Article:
Kazakhstan has joined several other countries in boosting their gold reserves this year, as coronavirus impacts the economies of countries worldwide.
Kazakhstan is currently enjoying relatively low national debt of around 25.2% of its GDP (for comparison, the UK currently has debt at 101.9% of GDP). The lack of debt allowed for the expansion of foreign currency reserves and gold, bringing the country’s reserves up to a record 388.3 tonnes last quarter.
The central bank has since sold 9.8 tonnes of this in an effort to generate more cash as it battles growing coronavirus cases, while keeping reserves at a near record level of 378.5 tonnes.
Gold reserve purchases have slowed globally in 2020 overall, with large scale gold buyers such as China and Russia pausing their previous purchase sprees. Central banks have faced some of their hardest challenges in history this year, with many politicians turning to them to keep economies afloat during lockdowns.
That this has coincided with the gold price reaching record levels has also no doubt impacted decisions on how much gold to buy in the short term while budgets are so constricted.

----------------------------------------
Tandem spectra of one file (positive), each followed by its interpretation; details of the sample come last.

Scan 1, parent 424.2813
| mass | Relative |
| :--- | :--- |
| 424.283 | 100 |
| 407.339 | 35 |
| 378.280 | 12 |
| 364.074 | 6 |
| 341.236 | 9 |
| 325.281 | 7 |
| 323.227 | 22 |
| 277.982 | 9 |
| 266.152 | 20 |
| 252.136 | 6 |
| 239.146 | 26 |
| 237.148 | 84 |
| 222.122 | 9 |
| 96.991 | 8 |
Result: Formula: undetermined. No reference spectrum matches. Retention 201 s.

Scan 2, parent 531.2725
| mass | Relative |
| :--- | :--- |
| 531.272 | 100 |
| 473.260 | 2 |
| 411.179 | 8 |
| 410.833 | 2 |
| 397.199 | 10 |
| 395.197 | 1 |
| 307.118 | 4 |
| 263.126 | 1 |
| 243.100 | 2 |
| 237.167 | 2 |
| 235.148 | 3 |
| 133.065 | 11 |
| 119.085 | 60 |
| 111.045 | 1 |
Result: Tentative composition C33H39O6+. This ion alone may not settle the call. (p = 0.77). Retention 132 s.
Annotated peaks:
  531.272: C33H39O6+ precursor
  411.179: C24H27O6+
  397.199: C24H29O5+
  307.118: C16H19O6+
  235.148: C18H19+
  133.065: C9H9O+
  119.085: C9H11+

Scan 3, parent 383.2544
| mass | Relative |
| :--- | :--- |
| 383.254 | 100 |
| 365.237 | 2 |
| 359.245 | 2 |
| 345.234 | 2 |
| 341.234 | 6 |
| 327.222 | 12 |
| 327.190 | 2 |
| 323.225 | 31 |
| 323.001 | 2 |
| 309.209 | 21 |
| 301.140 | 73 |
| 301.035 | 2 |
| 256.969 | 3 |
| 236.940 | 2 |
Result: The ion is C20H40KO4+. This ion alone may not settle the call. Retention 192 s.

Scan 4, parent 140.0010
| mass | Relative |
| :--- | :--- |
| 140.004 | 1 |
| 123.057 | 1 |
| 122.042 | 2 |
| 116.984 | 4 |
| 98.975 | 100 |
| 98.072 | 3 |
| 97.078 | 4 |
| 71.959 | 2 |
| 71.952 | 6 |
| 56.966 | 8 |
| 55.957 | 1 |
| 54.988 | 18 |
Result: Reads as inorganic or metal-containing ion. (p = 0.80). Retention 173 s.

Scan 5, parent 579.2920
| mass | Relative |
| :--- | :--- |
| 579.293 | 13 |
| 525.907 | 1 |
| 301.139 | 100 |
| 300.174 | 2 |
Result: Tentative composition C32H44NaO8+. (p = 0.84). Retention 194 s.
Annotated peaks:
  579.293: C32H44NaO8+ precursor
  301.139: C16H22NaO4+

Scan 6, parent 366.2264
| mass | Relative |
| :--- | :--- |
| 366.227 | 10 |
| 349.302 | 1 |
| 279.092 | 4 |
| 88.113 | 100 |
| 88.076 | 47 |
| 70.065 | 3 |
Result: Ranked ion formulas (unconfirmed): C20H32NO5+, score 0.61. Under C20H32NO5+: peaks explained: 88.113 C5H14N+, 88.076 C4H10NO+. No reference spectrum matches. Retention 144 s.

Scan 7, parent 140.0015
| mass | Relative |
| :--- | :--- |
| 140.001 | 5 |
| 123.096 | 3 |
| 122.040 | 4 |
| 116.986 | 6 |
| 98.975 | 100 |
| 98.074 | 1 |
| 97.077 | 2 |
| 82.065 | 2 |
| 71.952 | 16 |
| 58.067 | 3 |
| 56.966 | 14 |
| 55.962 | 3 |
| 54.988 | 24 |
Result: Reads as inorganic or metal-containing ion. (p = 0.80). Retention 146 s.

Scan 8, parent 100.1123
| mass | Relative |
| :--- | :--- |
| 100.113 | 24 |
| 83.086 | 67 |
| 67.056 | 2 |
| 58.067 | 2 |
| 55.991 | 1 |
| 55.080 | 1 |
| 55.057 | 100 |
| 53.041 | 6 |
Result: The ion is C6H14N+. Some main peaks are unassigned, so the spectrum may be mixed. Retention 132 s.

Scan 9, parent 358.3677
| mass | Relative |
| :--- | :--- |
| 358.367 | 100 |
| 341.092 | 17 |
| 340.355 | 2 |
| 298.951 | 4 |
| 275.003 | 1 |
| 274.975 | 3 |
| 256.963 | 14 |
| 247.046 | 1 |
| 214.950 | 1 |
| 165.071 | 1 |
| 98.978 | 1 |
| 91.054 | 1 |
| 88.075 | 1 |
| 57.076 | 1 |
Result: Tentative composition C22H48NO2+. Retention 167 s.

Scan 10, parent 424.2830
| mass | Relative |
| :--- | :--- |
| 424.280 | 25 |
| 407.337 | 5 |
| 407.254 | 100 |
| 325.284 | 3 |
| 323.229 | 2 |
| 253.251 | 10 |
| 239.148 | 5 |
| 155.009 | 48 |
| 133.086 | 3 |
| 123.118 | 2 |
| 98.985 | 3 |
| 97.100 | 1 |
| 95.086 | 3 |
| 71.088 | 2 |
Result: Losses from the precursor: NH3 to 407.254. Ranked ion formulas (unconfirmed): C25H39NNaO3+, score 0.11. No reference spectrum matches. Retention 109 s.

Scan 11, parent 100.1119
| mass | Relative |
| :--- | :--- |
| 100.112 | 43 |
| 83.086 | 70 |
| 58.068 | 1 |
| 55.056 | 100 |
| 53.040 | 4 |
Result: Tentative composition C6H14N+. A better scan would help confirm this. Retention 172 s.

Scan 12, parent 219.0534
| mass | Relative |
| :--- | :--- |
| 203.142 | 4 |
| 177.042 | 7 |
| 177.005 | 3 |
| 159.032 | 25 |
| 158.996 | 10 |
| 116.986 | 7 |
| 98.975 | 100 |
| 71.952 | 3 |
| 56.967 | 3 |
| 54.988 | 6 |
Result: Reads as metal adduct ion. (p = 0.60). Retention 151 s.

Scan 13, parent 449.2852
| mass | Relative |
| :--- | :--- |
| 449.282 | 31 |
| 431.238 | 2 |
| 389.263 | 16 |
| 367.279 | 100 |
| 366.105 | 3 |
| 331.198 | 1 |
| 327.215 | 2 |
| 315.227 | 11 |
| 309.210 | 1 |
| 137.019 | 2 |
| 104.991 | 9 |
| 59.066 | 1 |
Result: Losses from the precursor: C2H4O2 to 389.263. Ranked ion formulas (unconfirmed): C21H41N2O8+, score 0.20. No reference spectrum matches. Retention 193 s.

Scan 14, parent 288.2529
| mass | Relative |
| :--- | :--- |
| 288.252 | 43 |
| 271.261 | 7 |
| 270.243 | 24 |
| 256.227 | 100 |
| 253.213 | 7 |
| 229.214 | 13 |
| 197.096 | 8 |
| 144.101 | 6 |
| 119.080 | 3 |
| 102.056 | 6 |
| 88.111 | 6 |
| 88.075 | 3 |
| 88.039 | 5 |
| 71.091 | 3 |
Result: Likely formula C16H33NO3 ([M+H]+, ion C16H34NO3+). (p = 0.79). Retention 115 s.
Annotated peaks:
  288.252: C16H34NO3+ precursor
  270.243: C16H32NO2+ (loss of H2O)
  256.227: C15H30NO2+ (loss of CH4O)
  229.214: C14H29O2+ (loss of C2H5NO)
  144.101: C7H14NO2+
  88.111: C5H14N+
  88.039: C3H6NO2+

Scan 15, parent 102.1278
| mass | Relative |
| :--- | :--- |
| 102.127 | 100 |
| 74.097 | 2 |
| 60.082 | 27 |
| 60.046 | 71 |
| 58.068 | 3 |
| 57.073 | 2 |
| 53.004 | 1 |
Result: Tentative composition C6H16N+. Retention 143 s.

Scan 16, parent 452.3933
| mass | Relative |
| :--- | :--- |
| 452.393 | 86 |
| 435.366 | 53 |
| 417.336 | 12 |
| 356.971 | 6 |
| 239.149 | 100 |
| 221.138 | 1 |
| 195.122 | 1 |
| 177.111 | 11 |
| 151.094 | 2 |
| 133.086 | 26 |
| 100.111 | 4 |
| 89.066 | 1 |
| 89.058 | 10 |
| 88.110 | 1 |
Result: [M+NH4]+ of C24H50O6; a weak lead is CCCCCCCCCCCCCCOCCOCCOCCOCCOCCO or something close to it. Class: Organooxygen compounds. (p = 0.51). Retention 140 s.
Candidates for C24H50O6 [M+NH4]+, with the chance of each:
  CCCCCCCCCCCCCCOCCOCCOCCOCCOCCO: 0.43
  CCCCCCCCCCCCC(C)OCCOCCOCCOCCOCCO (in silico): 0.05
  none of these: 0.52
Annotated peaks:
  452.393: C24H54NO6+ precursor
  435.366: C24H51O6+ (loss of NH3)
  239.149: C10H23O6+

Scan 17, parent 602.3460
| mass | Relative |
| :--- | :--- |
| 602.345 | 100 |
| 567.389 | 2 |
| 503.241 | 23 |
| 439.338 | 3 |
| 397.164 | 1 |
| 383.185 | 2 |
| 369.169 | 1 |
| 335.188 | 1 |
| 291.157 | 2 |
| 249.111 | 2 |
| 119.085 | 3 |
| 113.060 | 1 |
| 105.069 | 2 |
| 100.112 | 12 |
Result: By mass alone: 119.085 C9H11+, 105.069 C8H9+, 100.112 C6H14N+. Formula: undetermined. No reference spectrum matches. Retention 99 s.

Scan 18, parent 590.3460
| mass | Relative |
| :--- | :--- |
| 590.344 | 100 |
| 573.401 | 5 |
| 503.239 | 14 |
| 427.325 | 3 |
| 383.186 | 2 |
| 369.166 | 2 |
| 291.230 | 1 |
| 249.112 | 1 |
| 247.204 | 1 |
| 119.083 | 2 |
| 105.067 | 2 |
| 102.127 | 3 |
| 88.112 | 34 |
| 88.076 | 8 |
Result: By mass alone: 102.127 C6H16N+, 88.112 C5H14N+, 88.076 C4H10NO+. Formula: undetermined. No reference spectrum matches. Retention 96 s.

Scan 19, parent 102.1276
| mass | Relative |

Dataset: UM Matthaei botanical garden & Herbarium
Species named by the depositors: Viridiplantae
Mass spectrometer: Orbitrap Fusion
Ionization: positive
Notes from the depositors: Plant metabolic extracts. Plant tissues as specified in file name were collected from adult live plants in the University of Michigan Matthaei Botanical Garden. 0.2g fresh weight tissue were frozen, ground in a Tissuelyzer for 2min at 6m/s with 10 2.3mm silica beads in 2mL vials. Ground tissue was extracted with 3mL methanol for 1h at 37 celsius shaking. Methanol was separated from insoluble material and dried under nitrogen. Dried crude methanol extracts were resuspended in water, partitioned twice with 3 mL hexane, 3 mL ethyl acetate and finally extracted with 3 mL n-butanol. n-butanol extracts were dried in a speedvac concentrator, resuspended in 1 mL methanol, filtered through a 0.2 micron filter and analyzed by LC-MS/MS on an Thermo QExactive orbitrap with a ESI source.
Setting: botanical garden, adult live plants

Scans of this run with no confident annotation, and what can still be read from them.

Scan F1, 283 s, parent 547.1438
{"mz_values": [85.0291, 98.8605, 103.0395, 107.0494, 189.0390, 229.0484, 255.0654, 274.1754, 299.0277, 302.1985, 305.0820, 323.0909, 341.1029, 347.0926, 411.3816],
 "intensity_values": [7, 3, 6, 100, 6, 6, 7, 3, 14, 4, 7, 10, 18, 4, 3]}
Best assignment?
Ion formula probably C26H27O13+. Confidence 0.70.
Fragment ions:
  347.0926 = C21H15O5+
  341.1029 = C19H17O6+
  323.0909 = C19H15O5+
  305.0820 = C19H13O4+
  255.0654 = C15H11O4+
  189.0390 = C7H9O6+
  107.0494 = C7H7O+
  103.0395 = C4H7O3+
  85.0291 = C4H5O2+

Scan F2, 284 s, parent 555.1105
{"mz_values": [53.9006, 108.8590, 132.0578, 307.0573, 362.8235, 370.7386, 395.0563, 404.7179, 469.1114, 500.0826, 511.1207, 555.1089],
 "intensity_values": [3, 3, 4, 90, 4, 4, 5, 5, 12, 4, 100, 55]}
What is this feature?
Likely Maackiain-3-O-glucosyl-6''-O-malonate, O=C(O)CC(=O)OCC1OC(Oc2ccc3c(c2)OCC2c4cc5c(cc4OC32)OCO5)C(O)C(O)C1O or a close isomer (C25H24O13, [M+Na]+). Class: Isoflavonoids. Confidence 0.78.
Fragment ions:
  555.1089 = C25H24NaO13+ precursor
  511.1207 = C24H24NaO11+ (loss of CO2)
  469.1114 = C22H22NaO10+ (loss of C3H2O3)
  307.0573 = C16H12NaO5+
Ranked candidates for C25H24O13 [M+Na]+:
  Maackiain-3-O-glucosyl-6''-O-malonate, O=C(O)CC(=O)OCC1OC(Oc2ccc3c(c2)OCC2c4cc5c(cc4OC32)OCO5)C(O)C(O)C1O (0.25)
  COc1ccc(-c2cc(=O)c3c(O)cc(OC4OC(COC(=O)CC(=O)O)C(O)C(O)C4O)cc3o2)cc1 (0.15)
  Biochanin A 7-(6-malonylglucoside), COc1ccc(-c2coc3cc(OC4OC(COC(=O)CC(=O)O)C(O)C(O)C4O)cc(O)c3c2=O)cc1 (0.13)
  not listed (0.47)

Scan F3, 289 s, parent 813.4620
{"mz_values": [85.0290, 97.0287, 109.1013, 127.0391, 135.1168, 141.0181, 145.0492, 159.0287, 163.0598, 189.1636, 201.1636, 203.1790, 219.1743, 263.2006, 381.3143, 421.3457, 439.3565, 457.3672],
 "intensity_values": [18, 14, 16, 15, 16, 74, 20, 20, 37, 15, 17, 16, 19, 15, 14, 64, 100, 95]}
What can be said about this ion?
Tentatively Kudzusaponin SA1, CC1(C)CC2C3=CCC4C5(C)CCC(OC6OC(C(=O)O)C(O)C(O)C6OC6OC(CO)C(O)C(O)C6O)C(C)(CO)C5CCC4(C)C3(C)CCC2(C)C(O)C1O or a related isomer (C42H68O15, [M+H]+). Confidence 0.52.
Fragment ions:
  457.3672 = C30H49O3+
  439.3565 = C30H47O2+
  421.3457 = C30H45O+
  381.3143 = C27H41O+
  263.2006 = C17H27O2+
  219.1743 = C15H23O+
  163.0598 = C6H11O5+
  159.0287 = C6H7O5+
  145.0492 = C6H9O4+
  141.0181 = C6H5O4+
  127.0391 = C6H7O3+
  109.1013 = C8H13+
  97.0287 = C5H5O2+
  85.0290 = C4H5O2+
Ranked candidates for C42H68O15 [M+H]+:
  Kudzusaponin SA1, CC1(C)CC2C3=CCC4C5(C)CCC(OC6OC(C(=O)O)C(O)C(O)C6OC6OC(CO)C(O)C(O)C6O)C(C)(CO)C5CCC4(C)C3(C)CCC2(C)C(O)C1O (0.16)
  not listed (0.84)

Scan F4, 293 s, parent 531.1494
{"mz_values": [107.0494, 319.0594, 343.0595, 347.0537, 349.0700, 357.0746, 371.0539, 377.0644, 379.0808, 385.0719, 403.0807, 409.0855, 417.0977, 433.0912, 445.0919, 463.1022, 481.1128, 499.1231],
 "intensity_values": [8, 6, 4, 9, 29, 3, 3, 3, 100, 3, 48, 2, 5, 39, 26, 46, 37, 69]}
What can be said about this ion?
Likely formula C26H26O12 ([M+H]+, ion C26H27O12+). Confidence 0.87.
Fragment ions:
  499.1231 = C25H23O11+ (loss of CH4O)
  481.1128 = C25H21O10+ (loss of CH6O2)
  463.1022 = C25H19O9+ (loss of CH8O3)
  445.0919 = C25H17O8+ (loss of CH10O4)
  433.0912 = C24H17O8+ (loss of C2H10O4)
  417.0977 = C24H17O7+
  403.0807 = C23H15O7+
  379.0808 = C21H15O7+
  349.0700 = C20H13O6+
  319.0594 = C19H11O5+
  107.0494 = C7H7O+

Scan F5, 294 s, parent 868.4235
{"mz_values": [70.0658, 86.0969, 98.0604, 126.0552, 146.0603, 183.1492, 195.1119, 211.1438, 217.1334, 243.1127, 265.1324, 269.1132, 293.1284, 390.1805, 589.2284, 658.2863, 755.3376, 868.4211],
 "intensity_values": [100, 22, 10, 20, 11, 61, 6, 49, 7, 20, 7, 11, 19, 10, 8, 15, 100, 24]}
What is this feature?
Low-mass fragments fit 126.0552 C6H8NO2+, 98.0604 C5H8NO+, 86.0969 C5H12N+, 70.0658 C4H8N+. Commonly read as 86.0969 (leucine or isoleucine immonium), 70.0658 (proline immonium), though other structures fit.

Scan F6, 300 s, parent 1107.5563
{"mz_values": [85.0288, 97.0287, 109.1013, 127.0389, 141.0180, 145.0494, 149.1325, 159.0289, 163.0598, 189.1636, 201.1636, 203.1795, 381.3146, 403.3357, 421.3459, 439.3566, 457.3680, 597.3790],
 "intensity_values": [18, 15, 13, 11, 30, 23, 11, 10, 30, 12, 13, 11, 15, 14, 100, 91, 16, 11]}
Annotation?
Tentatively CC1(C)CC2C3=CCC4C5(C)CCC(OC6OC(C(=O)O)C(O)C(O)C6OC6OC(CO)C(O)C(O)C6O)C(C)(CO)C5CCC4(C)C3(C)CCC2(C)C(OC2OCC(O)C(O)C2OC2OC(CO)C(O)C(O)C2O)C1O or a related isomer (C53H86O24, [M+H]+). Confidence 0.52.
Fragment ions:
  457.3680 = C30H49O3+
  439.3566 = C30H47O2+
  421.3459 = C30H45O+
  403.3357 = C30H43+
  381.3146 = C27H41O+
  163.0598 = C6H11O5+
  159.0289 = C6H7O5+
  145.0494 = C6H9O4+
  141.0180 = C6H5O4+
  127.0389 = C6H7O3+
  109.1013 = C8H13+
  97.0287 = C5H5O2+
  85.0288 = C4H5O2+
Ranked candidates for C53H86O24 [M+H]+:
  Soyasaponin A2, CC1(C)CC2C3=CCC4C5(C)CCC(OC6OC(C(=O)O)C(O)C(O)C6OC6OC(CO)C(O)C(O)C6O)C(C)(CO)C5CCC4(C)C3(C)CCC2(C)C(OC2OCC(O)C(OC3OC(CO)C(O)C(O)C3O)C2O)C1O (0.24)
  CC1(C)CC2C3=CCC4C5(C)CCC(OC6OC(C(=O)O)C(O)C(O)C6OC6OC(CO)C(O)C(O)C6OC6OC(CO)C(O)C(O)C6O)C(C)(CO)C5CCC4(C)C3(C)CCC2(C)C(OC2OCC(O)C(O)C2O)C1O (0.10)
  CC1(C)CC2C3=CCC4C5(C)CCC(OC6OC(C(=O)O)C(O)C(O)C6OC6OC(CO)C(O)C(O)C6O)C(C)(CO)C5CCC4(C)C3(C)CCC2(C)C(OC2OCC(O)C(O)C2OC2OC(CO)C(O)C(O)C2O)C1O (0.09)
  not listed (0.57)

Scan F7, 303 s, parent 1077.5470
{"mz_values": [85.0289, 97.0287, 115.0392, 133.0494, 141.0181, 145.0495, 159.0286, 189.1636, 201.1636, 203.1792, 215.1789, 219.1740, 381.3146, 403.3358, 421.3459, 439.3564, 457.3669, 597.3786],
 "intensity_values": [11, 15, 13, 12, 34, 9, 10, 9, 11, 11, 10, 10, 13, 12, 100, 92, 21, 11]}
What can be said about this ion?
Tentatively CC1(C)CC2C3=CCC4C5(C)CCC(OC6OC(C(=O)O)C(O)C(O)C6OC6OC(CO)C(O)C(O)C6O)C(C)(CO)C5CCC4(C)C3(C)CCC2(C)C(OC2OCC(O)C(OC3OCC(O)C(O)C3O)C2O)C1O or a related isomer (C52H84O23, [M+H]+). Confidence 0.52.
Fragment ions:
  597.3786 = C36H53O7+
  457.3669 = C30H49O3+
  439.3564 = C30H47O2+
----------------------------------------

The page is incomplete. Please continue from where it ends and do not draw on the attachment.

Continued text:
Kazakhstan is not the only country to add its reserves this year however, with India and Qatar both adding gold to shore up their own weak currencies with the dollar-denominated precious metal. Turkey also continues to expand on its growing reserves, adding an impressive 19.4 tonnes in July alone and taking the country to 583 tonnes.
With gold prices expected to rise further, more countries could take the opportunity to protect national reserves with the precious metal before the next bull-run.
Central banks will however be all too aware that cash reserves may be needed in the event of further economic deterioration, and could therefore be forced to hold onto cash for longer – cash being devalued by their own low interest rates, and growing inflation.